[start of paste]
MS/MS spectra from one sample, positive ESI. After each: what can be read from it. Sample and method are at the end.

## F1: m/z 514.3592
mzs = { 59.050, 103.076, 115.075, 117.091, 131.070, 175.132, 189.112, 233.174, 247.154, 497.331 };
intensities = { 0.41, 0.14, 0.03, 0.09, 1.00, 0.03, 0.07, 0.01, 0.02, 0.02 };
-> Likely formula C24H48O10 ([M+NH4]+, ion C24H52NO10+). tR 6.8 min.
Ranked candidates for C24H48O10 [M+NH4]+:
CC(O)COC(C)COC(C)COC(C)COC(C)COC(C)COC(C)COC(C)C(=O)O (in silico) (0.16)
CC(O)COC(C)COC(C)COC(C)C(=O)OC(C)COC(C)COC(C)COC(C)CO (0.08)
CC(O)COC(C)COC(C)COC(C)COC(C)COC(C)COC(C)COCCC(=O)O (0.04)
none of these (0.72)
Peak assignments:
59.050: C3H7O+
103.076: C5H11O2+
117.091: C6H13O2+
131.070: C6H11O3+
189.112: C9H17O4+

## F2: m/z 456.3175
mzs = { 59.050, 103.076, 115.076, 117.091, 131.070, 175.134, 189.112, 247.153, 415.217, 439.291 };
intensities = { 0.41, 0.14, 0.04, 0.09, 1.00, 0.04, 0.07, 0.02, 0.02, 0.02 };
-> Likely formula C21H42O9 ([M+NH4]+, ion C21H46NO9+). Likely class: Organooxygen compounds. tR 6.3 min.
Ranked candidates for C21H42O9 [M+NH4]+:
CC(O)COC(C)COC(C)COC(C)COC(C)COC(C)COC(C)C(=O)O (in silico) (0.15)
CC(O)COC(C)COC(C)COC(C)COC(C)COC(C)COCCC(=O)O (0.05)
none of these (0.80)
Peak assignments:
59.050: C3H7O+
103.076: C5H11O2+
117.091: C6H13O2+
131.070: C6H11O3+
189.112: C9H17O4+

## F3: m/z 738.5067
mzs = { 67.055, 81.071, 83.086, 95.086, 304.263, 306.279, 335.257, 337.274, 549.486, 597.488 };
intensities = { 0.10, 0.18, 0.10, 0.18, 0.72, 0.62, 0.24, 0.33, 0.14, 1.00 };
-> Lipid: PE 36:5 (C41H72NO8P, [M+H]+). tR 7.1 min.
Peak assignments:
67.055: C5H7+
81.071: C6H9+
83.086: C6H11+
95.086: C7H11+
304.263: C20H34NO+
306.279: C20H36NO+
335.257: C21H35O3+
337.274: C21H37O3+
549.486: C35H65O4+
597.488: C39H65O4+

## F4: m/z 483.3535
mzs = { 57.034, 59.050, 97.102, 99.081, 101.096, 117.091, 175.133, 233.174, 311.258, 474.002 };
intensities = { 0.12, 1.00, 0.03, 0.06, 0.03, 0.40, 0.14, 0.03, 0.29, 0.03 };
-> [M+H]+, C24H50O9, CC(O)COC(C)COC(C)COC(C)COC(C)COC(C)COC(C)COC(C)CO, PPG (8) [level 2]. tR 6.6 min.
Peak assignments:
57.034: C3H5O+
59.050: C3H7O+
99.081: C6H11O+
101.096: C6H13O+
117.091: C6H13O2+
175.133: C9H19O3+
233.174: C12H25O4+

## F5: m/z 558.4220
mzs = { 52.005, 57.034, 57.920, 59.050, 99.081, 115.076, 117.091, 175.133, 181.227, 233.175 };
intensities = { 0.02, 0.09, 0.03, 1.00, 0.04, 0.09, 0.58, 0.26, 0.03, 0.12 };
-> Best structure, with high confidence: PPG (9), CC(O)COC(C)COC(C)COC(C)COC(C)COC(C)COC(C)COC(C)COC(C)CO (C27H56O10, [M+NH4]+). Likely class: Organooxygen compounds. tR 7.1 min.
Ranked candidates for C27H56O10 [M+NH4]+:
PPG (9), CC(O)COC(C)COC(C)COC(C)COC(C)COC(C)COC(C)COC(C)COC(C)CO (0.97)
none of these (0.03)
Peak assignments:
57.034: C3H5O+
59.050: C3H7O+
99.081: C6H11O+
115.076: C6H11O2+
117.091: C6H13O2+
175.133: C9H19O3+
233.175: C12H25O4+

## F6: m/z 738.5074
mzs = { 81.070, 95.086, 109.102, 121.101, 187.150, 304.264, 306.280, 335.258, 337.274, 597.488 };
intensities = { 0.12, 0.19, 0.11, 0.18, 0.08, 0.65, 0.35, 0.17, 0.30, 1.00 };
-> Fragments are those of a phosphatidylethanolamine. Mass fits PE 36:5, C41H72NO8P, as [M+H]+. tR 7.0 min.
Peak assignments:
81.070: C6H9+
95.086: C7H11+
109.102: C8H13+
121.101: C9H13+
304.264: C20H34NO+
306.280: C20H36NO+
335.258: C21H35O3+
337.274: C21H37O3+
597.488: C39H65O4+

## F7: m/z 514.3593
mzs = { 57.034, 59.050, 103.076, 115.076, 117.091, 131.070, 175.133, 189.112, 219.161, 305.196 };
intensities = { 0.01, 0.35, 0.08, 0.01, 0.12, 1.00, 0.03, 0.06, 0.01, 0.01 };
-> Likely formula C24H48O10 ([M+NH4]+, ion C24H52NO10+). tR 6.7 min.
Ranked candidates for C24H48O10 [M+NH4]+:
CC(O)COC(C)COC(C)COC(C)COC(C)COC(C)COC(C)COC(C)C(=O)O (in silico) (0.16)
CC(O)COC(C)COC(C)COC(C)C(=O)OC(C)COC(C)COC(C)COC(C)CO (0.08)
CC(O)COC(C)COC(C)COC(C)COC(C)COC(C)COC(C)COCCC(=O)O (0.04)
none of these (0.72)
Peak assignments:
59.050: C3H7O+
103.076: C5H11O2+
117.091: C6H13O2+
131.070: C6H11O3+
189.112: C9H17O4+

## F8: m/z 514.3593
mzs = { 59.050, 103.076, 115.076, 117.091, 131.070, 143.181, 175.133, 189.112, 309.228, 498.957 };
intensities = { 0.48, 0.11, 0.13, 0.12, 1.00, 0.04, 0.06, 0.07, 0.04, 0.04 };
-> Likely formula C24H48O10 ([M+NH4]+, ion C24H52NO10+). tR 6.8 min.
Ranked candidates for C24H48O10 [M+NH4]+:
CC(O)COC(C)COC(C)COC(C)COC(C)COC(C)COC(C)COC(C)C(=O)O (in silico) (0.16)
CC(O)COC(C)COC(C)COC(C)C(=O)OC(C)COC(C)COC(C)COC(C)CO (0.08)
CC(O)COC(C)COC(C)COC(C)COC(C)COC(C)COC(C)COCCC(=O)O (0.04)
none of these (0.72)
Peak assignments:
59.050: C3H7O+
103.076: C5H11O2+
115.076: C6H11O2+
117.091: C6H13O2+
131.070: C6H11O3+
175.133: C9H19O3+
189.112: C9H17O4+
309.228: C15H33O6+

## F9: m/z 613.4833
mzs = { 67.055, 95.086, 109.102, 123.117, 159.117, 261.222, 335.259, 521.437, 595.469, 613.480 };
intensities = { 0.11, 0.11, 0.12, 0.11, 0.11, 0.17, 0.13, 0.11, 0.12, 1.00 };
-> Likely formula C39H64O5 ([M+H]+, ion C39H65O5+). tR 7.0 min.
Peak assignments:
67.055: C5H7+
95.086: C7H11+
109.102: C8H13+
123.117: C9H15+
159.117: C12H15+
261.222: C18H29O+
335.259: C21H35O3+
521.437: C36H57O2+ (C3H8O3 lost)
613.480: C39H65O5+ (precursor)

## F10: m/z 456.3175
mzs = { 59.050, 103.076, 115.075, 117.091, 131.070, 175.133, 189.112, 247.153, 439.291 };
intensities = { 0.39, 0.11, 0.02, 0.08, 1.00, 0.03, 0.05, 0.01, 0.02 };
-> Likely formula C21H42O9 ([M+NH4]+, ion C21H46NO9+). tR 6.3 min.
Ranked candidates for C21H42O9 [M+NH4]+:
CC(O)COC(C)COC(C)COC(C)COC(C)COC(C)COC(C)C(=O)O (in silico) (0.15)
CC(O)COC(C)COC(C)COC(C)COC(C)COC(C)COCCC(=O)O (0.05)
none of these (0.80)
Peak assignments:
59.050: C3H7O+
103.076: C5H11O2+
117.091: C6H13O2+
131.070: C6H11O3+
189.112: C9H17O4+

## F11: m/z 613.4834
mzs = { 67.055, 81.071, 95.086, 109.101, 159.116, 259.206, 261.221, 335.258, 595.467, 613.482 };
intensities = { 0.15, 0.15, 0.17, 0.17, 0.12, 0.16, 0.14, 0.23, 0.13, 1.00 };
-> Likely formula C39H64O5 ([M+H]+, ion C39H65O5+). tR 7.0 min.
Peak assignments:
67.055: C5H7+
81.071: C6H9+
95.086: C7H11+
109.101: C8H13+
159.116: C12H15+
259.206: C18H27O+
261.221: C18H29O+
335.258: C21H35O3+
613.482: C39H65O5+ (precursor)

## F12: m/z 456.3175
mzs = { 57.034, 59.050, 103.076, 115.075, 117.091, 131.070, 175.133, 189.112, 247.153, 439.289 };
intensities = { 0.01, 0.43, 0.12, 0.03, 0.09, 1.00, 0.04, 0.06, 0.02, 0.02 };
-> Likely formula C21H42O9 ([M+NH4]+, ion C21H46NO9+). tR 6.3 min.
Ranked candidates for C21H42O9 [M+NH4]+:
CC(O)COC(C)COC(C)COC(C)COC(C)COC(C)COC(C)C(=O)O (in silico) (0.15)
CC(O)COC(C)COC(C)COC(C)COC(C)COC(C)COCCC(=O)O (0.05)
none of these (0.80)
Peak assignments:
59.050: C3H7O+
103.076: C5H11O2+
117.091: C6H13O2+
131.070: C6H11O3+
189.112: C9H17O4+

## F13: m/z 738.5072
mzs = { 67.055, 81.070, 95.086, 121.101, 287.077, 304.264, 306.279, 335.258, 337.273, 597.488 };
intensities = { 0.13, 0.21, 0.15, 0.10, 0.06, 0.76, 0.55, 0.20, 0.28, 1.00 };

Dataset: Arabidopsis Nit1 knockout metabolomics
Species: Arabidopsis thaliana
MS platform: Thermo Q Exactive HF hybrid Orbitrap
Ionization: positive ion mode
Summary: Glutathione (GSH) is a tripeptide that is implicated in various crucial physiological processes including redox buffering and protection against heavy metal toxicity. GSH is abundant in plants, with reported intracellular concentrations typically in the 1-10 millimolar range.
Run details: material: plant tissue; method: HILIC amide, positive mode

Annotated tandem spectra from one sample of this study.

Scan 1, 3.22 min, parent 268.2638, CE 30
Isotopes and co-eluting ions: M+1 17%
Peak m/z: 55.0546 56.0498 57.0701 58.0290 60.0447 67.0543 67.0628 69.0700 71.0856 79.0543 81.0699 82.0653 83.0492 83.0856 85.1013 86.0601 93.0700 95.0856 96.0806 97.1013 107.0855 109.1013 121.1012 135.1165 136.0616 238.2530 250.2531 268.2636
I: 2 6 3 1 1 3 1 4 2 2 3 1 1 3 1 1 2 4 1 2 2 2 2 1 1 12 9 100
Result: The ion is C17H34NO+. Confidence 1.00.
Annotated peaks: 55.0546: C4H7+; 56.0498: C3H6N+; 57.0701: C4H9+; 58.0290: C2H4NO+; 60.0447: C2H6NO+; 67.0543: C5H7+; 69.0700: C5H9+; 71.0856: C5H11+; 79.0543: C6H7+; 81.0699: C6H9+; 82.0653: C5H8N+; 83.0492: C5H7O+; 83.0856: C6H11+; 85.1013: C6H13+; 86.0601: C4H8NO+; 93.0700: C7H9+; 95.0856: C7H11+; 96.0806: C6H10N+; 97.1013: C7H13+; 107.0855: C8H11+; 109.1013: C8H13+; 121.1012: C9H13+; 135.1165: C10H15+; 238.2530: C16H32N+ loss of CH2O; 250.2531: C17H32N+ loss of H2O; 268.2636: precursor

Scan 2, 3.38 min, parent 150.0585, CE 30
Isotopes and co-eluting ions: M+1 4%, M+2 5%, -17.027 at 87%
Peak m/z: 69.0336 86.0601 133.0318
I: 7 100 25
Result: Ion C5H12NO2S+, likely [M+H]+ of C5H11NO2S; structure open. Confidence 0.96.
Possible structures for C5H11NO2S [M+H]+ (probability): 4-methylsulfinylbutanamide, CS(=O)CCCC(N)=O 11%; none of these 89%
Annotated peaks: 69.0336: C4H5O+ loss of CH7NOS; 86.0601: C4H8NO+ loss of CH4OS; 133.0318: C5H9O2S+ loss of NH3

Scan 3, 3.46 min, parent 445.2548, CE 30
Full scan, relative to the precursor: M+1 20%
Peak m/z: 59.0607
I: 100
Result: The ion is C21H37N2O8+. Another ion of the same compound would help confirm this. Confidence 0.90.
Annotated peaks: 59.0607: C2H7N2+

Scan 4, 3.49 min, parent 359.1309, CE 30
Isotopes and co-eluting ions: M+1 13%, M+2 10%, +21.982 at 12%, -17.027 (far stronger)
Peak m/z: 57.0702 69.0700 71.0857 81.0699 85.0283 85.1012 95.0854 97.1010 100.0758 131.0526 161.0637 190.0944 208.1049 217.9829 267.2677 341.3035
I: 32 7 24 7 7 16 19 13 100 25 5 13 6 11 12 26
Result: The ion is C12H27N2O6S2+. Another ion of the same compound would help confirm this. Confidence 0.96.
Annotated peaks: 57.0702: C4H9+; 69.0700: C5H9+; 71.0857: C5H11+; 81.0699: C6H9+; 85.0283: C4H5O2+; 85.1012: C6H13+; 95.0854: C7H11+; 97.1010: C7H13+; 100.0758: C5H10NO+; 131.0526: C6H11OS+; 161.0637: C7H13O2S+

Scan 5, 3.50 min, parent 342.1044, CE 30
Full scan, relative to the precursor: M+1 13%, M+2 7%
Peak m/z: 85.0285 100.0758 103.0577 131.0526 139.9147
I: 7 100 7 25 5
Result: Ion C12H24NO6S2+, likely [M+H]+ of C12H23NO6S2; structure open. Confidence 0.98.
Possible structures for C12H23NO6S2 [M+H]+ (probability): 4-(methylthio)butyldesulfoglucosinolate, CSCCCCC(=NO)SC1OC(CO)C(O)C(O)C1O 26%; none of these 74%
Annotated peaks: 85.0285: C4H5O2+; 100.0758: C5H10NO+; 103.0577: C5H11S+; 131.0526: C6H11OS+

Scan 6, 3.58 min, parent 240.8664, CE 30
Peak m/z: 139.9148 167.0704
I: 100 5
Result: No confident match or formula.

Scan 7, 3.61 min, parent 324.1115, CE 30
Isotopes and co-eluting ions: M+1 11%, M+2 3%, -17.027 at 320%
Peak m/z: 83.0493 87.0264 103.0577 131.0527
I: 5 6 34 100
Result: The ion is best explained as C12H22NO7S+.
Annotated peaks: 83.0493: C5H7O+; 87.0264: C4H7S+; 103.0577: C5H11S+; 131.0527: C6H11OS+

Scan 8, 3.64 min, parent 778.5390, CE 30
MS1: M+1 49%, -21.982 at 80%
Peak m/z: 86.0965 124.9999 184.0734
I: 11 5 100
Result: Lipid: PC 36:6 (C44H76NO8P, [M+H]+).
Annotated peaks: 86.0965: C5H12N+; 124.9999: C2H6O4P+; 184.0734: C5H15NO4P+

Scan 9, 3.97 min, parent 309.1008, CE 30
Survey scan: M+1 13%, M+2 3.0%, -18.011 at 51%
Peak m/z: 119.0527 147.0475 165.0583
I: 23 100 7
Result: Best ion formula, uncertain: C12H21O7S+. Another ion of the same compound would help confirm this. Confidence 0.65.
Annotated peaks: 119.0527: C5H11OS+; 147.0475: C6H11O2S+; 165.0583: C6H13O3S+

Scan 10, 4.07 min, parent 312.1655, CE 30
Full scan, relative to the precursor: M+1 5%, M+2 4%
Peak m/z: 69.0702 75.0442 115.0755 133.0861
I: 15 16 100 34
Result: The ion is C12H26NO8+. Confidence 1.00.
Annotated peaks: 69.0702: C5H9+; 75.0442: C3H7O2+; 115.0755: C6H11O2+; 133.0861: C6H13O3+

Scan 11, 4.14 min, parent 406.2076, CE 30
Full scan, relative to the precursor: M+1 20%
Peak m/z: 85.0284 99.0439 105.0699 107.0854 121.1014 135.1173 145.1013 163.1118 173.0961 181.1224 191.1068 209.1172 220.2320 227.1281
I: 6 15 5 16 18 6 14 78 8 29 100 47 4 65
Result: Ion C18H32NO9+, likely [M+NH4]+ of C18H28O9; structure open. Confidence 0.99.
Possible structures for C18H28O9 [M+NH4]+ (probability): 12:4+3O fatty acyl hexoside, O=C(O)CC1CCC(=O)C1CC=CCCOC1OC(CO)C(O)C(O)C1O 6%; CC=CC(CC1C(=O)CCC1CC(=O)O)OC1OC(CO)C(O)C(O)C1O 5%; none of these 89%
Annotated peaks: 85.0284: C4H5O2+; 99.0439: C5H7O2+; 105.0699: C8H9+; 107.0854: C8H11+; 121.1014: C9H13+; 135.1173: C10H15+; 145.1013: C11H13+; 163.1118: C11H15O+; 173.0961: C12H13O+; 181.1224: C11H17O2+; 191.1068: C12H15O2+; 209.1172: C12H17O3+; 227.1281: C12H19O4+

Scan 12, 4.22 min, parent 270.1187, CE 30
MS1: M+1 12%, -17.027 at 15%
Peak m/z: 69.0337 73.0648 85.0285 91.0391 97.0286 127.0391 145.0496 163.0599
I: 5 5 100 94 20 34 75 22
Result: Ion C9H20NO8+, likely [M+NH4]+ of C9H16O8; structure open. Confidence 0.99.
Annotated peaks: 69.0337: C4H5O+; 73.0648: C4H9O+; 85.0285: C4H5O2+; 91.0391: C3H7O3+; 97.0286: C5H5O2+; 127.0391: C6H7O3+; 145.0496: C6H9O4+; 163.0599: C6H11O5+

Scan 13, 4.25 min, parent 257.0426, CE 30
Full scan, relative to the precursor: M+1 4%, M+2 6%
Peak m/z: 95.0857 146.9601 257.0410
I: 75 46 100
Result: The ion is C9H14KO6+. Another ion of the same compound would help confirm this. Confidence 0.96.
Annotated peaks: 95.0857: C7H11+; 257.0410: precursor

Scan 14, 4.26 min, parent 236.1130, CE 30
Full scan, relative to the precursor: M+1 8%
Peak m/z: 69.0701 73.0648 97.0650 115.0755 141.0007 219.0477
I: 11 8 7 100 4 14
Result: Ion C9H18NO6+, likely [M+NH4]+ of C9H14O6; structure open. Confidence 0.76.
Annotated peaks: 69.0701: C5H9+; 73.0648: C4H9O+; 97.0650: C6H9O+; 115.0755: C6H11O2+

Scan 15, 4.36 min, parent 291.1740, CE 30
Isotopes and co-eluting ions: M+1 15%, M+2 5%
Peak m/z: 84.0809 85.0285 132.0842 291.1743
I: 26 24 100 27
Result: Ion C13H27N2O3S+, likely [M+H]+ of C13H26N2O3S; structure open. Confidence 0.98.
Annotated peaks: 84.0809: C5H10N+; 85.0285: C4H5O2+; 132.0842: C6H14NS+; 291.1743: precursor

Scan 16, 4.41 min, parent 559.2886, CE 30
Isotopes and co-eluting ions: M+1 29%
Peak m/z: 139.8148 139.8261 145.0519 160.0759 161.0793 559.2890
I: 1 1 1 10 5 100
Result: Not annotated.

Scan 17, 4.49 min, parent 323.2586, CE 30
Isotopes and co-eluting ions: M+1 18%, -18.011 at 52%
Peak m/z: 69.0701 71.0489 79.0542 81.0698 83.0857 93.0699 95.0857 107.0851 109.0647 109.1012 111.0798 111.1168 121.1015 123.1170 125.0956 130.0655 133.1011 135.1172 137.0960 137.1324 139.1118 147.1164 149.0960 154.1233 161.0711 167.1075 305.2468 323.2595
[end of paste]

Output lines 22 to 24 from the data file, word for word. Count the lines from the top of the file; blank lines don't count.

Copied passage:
CC(O)COC(C)COC(C)COC(C)COC(C)COC(C)COC(C)C(=O)O (in silico) (0.15)
CC(O)COC(C)COC(C)COC(C)COC(C)COC(C)COCCC(=O)O (0.05)
none of these (0.80)